How to Make Your Business More Transparent [Infographic]

Robert J Hall

Robert J Hall President of Track Your Truck

Wednesday, September 19, 2018

Honesty is the best policy. And creating a business that focuses on being transparent can create a better company culture and foster a better relationship with customers. Both of which lead to success.

Infographic

No matter what business you’re in, you want customers to have faith in your ability to meet their needs every time. That’s at the very core of being successful.

The key to creating and fostering trust in customers often comes down to transparency. You want your customers to feel as though your business is an open book, and that they are a part of the story.

Transparency can be simple because it’s a matter of living up to the expectations customers have for your business. Yet it’s also complicated because it involves helping to set those expectations that customers have in the first place.

Building a more transparent organization involves creating an internal culture that encourages honesty and transparency as well as building stronger relationships with customers.

Transparency begins inside your organization, which means leadership must embrace the concept. You can’t expect your employees to embody transparency with your customers if there isn’t a strong culture to promote transparency internally.

An effective way to create that culture of transparency is to encourage your employees to communicate with management as well as with one another. You can do this by establishing an open-door policy and giving employees a platform for expressing their thoughts during meetings.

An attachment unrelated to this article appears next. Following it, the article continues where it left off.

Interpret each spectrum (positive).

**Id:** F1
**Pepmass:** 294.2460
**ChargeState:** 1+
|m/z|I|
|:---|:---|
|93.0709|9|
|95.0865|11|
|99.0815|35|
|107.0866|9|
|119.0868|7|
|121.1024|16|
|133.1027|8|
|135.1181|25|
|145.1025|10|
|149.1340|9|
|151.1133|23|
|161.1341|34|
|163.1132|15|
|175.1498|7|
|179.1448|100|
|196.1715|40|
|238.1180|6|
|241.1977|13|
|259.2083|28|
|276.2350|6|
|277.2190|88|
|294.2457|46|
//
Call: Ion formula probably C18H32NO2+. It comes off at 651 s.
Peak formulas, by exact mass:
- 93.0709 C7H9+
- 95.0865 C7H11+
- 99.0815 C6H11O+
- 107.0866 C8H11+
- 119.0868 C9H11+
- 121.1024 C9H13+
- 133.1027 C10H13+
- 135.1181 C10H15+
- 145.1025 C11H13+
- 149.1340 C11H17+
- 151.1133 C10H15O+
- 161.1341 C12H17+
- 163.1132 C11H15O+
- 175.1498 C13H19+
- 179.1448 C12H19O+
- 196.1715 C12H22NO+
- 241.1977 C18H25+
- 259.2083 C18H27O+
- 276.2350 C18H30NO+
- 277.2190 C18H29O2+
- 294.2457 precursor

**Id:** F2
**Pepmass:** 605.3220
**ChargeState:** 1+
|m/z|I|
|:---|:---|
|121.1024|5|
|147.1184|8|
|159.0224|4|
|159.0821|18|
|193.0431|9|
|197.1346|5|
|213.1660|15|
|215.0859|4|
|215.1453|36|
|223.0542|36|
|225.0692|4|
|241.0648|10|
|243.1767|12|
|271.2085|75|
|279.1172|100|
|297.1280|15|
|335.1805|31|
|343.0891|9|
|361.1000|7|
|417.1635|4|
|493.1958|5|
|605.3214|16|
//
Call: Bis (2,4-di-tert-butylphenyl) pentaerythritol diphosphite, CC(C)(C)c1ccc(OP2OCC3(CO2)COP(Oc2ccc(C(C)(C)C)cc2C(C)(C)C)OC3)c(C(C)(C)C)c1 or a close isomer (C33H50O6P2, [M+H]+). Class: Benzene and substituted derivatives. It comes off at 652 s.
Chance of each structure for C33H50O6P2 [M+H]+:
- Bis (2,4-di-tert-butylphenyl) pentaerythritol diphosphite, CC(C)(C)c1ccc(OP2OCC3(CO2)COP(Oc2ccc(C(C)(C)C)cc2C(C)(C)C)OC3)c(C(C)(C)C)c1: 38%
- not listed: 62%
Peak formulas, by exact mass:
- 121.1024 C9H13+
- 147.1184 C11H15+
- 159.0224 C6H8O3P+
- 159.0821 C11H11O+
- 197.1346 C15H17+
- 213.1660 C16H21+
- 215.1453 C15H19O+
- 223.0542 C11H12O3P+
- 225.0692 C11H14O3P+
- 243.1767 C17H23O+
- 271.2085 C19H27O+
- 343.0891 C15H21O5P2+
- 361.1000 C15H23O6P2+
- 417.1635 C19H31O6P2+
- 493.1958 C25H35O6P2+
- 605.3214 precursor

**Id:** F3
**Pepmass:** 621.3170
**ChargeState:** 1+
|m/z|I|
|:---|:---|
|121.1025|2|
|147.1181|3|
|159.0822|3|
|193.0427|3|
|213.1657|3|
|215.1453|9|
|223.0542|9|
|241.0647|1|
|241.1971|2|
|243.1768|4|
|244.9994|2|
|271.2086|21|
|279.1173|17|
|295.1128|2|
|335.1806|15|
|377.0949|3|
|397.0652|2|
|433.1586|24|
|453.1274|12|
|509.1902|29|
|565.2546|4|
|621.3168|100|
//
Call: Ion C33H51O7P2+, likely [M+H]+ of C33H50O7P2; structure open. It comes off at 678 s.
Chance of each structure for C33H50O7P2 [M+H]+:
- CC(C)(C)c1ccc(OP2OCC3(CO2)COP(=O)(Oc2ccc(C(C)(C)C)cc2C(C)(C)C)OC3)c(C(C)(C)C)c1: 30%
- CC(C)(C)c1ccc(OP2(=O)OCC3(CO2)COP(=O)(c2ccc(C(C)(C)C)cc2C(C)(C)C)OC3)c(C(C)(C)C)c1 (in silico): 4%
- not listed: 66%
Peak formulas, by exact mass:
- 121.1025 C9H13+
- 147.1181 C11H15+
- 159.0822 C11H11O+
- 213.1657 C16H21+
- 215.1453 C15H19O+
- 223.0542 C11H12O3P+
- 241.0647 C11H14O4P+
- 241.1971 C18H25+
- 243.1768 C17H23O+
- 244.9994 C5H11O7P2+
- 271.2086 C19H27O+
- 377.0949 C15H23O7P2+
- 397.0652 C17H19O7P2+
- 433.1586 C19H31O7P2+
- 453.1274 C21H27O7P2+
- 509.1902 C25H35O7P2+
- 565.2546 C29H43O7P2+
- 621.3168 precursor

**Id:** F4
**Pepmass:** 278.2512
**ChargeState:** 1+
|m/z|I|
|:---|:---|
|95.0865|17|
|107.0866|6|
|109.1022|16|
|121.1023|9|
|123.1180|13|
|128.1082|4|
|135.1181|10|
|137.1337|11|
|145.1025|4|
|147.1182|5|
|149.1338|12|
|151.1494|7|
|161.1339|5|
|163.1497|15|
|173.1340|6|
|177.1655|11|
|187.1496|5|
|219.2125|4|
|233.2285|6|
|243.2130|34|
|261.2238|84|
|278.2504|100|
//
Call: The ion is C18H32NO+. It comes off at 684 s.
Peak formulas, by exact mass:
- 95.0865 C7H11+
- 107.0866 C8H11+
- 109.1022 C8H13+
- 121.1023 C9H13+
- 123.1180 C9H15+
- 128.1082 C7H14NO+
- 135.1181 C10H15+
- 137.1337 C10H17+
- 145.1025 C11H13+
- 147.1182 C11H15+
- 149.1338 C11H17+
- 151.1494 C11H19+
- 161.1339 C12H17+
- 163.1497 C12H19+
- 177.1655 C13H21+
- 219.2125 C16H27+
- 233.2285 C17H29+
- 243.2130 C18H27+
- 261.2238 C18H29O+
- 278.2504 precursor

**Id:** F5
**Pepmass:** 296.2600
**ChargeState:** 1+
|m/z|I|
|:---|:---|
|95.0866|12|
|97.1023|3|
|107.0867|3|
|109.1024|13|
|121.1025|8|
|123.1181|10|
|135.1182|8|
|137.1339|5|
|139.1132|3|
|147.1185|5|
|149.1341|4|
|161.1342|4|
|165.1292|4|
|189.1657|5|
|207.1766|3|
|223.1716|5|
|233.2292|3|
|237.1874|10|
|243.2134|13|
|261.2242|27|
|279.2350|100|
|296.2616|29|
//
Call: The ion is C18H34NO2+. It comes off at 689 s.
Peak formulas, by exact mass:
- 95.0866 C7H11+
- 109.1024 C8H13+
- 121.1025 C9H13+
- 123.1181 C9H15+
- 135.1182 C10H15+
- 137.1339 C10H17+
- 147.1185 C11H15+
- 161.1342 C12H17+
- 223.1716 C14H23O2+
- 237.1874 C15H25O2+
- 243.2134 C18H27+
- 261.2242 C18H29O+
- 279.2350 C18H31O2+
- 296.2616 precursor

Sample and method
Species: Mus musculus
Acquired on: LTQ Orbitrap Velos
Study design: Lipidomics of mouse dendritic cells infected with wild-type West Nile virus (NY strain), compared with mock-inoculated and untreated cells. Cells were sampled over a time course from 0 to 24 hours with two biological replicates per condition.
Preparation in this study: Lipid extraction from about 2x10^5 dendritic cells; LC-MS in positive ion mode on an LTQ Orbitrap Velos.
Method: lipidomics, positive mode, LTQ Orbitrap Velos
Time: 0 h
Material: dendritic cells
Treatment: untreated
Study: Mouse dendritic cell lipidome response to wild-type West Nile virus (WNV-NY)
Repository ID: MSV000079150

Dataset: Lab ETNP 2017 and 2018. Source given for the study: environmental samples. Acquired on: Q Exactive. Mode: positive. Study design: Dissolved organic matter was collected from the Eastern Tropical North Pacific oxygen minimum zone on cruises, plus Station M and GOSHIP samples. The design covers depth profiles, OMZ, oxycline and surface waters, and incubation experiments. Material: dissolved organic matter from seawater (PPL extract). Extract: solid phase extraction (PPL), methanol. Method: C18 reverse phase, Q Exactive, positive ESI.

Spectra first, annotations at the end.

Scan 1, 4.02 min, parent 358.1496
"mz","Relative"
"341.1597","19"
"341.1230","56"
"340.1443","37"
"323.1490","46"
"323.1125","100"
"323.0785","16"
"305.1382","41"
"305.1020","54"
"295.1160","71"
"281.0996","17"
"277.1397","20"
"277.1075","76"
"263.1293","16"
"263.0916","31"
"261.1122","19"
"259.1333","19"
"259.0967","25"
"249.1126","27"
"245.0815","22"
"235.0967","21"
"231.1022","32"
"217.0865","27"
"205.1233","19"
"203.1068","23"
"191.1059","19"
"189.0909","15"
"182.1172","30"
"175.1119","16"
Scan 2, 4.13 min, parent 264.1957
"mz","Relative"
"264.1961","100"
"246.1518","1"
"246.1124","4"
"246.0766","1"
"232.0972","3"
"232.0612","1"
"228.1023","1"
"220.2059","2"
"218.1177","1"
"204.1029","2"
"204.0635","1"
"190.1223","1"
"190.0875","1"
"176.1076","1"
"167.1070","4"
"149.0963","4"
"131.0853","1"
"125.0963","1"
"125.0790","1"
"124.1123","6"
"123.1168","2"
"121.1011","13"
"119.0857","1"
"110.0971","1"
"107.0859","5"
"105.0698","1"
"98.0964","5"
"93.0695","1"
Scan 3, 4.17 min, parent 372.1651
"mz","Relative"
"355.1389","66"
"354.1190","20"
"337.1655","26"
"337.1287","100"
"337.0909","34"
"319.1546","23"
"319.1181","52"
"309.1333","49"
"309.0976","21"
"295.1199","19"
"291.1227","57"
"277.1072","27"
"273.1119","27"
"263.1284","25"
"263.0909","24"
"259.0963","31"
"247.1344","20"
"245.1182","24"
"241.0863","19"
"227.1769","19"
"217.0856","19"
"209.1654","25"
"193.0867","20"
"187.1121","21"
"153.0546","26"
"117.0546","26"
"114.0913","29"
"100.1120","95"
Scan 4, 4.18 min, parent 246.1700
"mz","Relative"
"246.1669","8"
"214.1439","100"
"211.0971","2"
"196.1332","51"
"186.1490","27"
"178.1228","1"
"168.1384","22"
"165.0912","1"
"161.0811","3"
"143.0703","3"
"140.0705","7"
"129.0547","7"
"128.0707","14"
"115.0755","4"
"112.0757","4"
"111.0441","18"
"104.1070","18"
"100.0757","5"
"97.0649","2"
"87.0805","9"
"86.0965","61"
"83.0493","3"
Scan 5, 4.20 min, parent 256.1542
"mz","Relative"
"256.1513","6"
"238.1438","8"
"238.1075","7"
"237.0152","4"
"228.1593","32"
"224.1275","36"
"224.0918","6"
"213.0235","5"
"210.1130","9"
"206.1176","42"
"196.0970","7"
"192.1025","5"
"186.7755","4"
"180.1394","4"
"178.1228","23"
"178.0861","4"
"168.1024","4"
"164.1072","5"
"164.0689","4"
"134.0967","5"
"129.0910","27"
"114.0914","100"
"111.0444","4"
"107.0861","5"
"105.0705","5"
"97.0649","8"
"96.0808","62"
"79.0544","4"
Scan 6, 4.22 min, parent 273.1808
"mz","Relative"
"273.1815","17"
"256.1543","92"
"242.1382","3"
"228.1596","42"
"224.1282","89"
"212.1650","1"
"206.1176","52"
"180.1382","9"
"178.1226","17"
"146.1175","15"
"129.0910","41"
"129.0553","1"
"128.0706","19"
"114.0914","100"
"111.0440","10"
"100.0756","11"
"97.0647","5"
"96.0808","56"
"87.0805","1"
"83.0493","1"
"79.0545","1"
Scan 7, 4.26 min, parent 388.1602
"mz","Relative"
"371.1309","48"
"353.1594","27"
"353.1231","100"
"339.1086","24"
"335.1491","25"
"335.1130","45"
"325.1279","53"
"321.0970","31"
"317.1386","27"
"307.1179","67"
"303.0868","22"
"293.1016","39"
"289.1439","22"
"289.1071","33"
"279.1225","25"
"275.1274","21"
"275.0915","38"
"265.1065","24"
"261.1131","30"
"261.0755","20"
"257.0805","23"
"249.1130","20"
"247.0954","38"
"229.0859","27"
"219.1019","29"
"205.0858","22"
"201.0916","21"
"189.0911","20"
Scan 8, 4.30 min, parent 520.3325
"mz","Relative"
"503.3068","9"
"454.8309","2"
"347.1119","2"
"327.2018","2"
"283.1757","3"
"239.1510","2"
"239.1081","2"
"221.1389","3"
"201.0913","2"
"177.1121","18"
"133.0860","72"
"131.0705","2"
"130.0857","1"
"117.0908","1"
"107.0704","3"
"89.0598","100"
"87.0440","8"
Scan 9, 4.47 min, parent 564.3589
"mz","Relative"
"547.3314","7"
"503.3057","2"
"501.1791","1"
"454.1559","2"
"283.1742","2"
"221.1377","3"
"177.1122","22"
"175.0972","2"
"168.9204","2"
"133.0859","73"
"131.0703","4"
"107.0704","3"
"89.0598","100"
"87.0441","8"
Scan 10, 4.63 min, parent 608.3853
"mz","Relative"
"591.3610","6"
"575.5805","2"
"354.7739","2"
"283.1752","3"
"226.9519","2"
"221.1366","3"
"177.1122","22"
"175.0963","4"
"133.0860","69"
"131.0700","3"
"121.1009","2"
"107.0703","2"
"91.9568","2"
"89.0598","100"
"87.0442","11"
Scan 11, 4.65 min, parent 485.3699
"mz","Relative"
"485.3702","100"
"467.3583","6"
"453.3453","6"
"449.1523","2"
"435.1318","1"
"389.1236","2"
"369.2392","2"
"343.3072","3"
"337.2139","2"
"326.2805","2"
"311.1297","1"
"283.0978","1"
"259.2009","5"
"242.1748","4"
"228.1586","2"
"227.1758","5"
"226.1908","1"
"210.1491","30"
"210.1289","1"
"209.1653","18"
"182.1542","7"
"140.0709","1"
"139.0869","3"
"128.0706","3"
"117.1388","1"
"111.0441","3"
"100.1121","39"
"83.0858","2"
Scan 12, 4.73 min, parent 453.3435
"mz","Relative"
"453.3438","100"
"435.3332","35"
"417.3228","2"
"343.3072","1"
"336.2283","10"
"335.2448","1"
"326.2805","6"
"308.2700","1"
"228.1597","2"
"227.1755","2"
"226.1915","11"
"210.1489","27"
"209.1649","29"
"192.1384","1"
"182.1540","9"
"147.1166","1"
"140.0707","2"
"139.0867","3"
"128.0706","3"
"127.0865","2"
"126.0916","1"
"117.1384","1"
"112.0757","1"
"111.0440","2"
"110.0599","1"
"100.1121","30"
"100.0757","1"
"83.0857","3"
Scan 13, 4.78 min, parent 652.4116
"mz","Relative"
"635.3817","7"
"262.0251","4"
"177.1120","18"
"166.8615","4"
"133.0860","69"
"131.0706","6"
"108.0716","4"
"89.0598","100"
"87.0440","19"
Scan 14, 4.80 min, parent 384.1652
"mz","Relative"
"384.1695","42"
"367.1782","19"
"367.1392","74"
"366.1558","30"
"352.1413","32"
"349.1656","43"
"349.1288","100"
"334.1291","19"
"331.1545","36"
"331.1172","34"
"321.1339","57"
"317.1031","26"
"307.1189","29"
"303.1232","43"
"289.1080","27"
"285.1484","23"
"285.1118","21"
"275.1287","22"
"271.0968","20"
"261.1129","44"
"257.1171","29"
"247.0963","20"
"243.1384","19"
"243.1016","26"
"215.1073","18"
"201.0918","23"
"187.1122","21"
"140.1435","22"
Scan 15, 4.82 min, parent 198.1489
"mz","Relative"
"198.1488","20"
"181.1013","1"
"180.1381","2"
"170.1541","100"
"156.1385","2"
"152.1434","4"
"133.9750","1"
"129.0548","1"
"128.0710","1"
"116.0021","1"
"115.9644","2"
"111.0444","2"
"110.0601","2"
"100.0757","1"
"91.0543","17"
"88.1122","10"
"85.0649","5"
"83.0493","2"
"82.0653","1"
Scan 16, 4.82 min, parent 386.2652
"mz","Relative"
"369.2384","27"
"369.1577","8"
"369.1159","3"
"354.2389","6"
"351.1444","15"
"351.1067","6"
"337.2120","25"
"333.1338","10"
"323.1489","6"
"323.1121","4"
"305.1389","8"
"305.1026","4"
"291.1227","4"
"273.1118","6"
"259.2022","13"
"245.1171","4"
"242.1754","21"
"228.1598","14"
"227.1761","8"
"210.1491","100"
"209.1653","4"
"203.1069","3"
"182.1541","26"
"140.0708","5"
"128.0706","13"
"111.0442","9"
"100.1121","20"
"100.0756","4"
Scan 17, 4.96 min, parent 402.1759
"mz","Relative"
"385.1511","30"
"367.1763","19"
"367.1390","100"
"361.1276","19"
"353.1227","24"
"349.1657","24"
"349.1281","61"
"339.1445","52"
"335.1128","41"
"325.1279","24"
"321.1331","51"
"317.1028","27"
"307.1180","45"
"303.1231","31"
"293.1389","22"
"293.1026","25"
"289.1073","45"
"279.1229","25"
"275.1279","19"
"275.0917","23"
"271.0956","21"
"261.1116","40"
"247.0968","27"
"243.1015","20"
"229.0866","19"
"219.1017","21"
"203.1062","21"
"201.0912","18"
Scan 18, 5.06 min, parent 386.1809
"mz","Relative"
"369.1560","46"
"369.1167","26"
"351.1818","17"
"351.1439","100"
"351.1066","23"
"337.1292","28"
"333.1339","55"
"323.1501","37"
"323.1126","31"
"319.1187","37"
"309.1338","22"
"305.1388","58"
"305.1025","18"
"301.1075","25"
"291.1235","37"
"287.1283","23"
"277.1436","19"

When you communicate with your employees, it can be extremely helpful to be clear with your messaging, avoiding corporate jargon and speaking plainly to your employees. Even if the news is bad, your employees likely will appreciate your honesty and internalize the spirit of transparency in their interactions with customers.

Creating a flatter organization can also help foster an environment in which employees are empowered to share their feelings. Organizations with too many levels of hierarchy can be stifling. Furthermore, these levels can cause confusion as communications can be garbled through the stratum of management. Streamlining your organization by eliminating unnecessary obstacles to communication can help information flow more freely and support a more transparent business.

Author Bio: Robert J. Hall is president of Track Your Truck, a leading provider of fleet tracking systems and software for small and midsized companies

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